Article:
What’s great about cooking vegetables is that less really is more. What I mean by this is the less you tamper with your vegetables, the more you’ll get from them. When you boil vegetables in a pan of water, you’re actually stripping them of vital nutrients. This can lead to a loss of water-soluble vitamins like vitamin C and folate. Here are some quick tips to ensure you retain the nutrients in your veggies when it’s time to slice, dice, and get your cook on!
- Skin and leaves: Most of the vitamins and nutrients in vegetables are found in the skin and outer leaves. Since vitamins dissolve in water, try cleaning your vegetables by scrubbing them with a soft brush and some water. This way you won’t have to peel your veggies (like potatoes, or carrots), and you’ll keep all of the vitamins intact. And the leaves from radishes or onions can be used in your dishes as well, since they are rich in vitamin A, calcium, and iron.
- Steaming: Remember, you want to cook your vegetables as quickly as possible, and with the least amount of water as possible to retain their nutrients. You can steam your vegetables, steam-fry them, or microwave them. If you don’t have a steamer, put a small amount of water in a pot. Cover the pot and the built up steam inside will help reduce the overall cooking time. Shorter cooking times will help your vegetables maintain their nutrients and color.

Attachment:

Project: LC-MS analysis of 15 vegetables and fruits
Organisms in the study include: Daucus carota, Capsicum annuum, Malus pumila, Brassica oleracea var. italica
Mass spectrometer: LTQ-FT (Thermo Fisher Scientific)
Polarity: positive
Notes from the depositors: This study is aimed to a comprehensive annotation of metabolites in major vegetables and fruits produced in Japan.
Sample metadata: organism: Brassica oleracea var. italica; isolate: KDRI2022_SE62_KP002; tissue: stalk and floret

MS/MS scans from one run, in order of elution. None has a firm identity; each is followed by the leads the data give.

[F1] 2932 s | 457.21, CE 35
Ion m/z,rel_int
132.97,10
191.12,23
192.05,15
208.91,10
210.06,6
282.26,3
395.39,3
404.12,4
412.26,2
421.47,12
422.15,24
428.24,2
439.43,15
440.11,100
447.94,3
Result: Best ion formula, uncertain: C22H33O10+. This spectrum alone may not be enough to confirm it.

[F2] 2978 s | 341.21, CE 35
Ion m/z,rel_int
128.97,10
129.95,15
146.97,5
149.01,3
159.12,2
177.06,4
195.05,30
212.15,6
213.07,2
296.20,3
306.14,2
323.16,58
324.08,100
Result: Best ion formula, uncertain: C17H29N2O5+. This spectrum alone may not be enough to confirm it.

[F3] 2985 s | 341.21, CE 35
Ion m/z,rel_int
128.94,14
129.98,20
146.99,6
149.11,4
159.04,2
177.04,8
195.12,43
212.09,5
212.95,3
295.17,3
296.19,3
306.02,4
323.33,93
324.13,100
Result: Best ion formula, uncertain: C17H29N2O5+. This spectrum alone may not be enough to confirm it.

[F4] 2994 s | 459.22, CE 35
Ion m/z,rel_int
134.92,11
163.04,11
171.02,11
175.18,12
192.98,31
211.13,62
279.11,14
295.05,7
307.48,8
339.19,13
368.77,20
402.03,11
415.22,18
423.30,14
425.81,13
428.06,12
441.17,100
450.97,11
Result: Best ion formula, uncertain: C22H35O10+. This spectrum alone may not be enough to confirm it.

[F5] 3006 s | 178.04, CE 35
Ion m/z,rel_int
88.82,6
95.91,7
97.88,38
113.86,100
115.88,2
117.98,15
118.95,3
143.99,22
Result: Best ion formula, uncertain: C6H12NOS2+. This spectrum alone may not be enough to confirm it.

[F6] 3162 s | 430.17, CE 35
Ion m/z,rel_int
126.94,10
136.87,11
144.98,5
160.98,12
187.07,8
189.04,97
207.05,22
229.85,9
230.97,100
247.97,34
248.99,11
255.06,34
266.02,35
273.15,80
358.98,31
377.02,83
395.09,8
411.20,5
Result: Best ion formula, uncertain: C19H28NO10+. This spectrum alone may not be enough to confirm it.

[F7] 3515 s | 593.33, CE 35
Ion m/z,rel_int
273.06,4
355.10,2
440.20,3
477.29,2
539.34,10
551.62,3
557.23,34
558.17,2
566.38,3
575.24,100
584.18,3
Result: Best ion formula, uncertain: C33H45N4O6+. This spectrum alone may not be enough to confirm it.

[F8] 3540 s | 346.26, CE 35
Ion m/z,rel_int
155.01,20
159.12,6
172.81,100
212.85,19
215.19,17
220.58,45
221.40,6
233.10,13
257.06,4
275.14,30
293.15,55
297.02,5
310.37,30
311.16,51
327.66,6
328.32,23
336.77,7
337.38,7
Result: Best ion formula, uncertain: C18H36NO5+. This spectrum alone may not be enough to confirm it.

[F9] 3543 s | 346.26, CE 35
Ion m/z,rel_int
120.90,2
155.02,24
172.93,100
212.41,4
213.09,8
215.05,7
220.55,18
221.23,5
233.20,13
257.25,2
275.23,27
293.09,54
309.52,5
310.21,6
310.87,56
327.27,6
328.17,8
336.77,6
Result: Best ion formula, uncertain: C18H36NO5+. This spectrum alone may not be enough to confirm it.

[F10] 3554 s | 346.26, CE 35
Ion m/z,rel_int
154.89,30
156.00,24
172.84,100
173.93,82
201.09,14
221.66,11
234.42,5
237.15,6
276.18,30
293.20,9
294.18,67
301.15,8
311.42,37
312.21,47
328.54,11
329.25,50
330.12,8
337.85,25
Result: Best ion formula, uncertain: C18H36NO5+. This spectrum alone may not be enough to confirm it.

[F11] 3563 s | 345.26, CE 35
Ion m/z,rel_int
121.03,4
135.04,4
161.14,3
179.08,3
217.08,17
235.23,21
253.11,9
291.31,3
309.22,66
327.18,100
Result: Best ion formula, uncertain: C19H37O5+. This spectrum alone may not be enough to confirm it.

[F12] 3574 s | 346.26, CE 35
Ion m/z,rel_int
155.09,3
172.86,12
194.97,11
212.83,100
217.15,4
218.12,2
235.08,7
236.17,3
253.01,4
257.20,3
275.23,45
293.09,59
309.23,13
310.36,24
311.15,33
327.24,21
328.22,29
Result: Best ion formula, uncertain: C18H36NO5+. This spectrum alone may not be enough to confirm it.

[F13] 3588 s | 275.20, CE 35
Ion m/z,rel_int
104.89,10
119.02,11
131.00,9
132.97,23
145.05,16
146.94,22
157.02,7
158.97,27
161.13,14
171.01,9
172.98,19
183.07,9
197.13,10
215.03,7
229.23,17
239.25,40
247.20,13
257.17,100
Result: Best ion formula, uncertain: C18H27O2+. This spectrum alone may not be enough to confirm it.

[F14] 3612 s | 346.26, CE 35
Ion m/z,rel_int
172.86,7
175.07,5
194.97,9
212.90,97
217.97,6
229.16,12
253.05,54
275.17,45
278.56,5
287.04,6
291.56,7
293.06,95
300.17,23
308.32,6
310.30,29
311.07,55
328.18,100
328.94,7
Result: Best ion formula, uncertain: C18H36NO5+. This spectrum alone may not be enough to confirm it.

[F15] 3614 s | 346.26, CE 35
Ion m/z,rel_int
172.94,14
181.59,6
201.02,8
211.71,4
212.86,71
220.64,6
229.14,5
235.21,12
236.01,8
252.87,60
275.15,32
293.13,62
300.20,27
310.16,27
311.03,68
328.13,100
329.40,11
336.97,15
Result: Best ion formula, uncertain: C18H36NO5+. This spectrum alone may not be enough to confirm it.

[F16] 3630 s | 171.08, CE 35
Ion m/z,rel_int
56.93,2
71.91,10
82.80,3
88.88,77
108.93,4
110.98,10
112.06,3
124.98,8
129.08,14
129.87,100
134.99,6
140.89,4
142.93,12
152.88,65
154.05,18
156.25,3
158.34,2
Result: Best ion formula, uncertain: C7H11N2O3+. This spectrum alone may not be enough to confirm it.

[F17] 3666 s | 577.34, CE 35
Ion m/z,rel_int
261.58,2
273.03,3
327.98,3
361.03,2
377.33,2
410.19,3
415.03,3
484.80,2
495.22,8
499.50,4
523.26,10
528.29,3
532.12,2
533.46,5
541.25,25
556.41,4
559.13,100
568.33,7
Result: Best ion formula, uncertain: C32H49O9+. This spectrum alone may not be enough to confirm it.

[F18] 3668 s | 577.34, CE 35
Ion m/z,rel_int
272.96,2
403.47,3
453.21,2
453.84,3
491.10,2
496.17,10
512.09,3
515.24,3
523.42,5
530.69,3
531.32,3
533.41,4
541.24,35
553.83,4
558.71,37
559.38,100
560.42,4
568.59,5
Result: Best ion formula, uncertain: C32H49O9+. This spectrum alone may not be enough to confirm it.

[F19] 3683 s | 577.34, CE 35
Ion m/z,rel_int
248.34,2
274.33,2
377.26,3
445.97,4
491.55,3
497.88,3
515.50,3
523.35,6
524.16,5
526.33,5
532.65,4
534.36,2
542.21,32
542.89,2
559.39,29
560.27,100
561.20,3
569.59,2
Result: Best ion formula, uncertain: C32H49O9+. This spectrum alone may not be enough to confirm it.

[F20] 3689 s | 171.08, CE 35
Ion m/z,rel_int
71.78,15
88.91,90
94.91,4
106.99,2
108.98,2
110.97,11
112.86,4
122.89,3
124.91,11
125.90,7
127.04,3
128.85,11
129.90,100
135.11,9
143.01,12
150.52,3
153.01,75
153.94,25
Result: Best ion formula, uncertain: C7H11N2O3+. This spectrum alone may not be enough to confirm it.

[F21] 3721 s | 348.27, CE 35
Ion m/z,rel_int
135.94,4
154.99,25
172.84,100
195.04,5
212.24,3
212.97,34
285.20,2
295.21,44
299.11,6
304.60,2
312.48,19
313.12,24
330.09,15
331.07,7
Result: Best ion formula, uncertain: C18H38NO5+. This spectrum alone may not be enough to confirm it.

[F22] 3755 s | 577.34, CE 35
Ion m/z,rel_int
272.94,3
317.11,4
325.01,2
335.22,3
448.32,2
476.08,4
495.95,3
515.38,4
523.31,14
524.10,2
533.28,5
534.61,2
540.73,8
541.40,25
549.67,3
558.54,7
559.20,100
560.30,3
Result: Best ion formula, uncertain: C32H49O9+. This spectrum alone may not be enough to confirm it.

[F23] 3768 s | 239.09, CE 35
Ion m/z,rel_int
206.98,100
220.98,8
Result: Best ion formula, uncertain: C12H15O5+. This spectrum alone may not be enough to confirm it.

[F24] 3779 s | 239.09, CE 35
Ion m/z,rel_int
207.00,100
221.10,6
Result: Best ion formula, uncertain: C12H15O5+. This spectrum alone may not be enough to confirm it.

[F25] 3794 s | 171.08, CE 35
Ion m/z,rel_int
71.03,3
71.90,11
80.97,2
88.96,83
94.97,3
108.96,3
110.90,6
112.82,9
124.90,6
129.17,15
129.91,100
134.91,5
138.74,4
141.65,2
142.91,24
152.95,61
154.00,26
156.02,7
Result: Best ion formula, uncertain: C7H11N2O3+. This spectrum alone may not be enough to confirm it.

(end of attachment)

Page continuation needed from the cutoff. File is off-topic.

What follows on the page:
- Chopping: Cut your vegetables into large pieces. This helps reduce vitamin loss, because there are fewer surfaces exposed when they are steamed. If you can, boil your potatoes whole with the skin on to prevent potassium from leaching into the water rather than sticking around in your spuds.
- Speediness: Vegetables like broccoli, snow peas, green beans, and asparagus should be cooked as quickly as possible. Unlike potatoes or carrots, you just want them cooked until crisp. Overcooking them will destroy their vitamin B and C contents.
- Stews and sauces: All of the leftover nutrient-rich liquid from your vegetable cooking session can be reused later for vegetable stock, stews, or sauces. If you’re not ready to use it right away, just freeze for later use.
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